Amit Shah’s Bengal Visit Raises Questions in Bihar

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Union Home Minister Amit Shah arrived in Kolkata on Wednesday night. [Twitter/@AmitShah]

Till recently, he was so aloof from the political activities that he did not meet party workers during a week-long visit to his home state of Gujarat in Durga Puja

Soroor Ahmed | Clarion India

PATNA — Instead of landing anywhere in Bihar, Union Home Minister Amit Shah’s plane touched down at the Kolkata airport on November 4 evening. No, the pilot had not committed any error but had landed the aircraft as per the instruction.

Perhaps the politically bad weather condition in the Nitish Kumar-ruled state had compelled the second most powerful man in India to direct his aircraft to travel further east to the state where polling is due six months from now.

After reaching Bengal, Shah acknowledged that he had “missed Bihar” this time because he had suffered from coronavirus disease and subsequent complications. He said that his doctors had advised him to rest till November 5, which was the last day of campaigning in Bihar.

So, he planned a trip for Bengal. But his explanation raised more questions than gave appropriate answers. He reached Bengal on November 4 evening and started activities from the word go till his return on November 6. The tour was quite hectic for a man who had recovered from a prolonged illness.

Till recently, he was so aloof from the political activities that he did not meet party workers during a week-long visit to his home state of Gujarat in Durga Puja. This was in spite of the fact that there were by-polls in eight Assembly seats in Gujarat.

Anyway, if he could have spent the entire November 5 in Bengal, why could not he use this very day in Bihar and address at least a couple of election rallies here? The idea would have been an instant hit and would have energised the BJP’s somewhat demoralised war machine at least on the final day of electioneering. The workers would have closed their ranks after seeing Shah taking to the battleground soon after recovering.

Another related question as to why Shah was in so much hurry to take on Bengal Chief Minister Mamata Banerjee even before the time for rest prescribed by doctors had expired? After all, time was not running out. Did he want to send a deliberate signal to the Bihar BJP and alliance partner, the Janata Dal (United)?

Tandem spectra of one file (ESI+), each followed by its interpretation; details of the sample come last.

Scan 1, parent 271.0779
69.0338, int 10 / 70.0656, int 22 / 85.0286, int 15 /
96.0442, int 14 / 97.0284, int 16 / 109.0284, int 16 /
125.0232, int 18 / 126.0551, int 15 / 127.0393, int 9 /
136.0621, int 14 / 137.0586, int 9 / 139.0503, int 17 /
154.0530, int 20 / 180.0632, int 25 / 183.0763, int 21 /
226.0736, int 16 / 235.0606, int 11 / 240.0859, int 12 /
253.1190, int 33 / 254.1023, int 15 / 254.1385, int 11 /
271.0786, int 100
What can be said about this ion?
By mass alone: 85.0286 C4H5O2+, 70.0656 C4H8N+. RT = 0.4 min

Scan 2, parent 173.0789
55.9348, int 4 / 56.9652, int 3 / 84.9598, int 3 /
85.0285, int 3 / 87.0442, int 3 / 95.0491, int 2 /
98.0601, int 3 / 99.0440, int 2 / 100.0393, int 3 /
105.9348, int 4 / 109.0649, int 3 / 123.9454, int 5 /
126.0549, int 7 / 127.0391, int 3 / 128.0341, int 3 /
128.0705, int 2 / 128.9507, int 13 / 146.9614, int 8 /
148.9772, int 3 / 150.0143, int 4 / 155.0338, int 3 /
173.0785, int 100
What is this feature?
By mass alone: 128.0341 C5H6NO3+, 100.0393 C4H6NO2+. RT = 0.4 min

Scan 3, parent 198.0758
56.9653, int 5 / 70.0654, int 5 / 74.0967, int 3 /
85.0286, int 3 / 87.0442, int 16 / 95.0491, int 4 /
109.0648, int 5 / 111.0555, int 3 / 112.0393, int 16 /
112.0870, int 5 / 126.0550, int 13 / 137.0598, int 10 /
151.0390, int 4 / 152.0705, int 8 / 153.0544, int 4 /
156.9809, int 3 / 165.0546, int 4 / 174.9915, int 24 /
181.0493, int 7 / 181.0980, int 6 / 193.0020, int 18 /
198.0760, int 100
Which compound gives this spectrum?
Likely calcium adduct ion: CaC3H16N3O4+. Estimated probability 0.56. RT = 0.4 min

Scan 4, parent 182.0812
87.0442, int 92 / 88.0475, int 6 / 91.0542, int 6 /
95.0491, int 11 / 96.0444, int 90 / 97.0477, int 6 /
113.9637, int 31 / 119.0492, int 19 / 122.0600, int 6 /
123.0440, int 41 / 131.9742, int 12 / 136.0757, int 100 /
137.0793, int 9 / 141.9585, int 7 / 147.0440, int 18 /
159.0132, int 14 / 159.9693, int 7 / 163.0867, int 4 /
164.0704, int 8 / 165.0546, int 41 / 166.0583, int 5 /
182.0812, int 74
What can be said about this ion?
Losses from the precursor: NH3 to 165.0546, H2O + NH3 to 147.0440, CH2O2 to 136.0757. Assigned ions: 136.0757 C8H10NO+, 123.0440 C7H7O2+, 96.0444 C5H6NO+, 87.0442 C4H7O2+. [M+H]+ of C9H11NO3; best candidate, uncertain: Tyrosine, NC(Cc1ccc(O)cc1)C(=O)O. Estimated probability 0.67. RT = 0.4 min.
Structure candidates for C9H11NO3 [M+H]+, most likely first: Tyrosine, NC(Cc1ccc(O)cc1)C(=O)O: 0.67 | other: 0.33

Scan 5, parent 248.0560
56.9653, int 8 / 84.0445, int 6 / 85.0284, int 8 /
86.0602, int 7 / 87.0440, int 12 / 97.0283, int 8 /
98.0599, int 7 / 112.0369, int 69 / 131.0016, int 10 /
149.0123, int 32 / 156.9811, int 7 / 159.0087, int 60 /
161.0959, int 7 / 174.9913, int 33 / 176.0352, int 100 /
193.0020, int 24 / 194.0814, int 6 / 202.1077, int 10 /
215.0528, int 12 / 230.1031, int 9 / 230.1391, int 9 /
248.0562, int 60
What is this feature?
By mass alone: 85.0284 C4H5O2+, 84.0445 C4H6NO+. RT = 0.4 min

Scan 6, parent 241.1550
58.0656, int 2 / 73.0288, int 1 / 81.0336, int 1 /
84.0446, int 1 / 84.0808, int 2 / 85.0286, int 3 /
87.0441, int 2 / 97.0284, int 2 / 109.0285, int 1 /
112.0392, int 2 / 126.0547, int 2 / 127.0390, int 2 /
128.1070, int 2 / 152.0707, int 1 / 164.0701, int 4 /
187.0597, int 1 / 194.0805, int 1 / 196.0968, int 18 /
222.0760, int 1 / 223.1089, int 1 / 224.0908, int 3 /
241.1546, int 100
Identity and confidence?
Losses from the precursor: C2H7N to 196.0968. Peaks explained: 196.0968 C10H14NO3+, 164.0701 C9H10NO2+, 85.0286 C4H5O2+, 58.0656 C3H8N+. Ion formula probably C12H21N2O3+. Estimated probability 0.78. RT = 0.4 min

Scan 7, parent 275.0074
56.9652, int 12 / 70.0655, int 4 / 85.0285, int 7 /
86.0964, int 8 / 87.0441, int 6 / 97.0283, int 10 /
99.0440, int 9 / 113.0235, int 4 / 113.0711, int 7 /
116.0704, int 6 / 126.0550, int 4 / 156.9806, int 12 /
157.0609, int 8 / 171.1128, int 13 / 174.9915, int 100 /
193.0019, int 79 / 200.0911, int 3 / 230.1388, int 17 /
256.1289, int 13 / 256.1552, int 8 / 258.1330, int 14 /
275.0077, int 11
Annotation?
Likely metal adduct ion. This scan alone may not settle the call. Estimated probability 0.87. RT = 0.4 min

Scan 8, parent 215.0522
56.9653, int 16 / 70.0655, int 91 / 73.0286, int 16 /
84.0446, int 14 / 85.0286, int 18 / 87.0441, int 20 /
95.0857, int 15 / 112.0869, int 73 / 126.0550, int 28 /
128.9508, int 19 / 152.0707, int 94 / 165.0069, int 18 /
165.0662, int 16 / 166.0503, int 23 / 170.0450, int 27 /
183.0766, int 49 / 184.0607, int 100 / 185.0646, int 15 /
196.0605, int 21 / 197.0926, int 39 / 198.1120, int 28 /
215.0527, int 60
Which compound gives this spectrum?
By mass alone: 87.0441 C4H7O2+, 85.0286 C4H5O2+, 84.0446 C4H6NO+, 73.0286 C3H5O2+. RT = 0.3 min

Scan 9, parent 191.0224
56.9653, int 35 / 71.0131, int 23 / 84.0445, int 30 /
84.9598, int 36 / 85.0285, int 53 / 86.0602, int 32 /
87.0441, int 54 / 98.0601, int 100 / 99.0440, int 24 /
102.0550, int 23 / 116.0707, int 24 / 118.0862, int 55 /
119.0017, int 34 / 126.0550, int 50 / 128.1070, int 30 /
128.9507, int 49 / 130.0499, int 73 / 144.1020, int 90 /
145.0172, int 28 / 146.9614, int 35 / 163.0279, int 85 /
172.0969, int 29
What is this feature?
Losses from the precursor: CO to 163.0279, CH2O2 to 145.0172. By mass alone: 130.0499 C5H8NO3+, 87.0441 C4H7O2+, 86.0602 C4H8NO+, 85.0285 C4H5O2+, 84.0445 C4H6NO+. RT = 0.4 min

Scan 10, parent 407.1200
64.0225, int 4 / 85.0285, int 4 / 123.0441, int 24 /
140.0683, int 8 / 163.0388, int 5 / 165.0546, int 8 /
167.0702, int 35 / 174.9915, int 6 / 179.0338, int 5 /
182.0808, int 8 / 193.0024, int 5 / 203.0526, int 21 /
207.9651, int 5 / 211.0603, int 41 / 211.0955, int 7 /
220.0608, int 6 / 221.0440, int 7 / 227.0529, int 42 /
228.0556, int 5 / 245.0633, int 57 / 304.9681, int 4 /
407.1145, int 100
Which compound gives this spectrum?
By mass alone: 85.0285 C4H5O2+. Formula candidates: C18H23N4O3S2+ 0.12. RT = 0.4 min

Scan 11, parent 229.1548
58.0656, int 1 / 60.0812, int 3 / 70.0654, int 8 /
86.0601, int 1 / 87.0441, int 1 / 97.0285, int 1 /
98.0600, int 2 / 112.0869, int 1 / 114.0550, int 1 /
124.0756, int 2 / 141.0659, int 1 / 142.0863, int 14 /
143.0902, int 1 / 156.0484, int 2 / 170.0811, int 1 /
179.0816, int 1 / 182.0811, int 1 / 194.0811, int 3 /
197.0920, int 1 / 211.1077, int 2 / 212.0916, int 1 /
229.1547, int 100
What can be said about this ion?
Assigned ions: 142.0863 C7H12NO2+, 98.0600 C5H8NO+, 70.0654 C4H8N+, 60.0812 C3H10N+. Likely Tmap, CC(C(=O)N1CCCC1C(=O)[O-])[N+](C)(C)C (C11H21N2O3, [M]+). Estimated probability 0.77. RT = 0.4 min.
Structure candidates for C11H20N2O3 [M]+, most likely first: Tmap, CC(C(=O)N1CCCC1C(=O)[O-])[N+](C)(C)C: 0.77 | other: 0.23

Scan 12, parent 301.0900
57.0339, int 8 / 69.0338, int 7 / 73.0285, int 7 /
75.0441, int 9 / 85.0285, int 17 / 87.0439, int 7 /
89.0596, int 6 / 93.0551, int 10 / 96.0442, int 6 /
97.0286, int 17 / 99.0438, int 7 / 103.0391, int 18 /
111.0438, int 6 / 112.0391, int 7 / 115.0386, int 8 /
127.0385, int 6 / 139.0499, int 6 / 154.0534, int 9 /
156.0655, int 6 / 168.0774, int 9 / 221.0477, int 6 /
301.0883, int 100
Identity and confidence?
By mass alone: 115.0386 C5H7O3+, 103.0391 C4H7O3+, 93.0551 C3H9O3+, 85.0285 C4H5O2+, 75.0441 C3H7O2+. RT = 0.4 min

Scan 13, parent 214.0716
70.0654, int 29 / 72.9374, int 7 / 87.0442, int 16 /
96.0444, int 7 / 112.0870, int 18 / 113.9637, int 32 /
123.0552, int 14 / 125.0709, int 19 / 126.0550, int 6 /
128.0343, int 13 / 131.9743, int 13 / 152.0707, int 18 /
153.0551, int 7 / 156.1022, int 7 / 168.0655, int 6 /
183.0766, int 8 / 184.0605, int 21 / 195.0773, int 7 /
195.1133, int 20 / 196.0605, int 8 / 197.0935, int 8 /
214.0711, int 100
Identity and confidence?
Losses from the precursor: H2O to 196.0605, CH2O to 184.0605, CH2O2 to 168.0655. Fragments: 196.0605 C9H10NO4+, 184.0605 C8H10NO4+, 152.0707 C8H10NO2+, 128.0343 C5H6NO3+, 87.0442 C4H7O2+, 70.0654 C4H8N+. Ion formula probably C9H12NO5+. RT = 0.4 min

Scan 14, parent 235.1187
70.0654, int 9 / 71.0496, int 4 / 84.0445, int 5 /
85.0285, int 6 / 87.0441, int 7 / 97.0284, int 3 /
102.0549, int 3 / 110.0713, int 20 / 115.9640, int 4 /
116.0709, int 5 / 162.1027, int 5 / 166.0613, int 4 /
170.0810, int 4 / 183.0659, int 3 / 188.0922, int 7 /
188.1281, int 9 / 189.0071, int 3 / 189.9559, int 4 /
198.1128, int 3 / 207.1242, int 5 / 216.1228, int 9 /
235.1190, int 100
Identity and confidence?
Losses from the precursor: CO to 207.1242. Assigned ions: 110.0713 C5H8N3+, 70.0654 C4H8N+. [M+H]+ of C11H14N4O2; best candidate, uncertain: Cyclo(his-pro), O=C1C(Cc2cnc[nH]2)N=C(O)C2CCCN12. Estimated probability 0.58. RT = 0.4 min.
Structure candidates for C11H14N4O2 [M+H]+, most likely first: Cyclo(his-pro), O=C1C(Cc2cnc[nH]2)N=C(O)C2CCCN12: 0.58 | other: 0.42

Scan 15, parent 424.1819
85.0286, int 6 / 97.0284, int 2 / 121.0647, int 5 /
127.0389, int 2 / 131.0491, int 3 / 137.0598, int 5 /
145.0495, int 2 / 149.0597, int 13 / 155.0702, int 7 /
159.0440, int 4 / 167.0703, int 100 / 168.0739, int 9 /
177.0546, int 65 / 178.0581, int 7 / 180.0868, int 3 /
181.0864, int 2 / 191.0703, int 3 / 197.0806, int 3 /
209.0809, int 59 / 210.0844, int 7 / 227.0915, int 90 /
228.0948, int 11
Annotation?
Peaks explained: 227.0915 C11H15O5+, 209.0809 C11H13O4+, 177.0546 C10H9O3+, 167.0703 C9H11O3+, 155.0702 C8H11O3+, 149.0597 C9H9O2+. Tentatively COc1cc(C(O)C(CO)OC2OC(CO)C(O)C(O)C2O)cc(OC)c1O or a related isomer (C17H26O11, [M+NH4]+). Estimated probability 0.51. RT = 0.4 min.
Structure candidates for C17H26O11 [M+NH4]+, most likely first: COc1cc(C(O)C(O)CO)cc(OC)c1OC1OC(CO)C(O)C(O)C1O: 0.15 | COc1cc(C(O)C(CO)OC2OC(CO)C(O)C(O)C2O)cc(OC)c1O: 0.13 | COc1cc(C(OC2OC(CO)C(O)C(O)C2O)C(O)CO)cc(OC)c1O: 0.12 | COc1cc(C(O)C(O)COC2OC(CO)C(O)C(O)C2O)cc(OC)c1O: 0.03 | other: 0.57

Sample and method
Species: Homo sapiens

However, Shah, for reasons best known to him, opted to skip Bihar, though he had way back on June 7 addressed its people from Delhi at the height of covid-19. In all 73,000 LED TVs were installed all over Bihar. A day later, he had addressed the people of Bengal through the same virtual rally.

Curiously, weeks after the June 7 virtual rally, a good number of Bihar BJP leaders and workers tested corona-positive and some of them had even died. This included party MLC, Sunil Singh. At least 75 BJP leaders and workers tested positive after a meeting in the BJP headquarters in Patna. This caused panic in the rank and file of the party.

In Bengal, Shah virtually rubbed shoulders with the Scheduled Castes and Tribes at various places and took lunch with them. He once again assured them that the issue of citizenship of Matuas, who form about 16 per cent of the state population, would be resolved soon. Matuas actually came from the then East Pakistan, now Bangladesh.

In contrast, he had no time for 16 per cent Dalits of Bihar where the Lok Janshakti Party, founded by the late SC leader, Ram Vilas Paswan, has been posing problems for the two other NDA constituents–the Janata Dal (United) and BJP. At least two dozen rebel BJP leaders are set to be contesting on the LJP ticket.

Shah’s aloofness from Bihar is a pointer to the fact that BJP has conceded defeat, or that things are so messy within NDA that he deemed it fit to ignore the state. After all, a section of the BJP central leadership is not very enthusiastic to see the return to power of Nitish Kumar and Sushil Kumar Modi.

Is not the fact that even Prime Minister Narendra Modi had addressed just one-third rallies in comparison to the 2015 Assembly elections.

Perhaps, the saffron brigade sees better prospects in Bengal and wants to cash in on the anti-incumbency factor there. Besides, it is looking forward to getting a sizable number of votes after the passage of the Citizenship Amendment Act last December.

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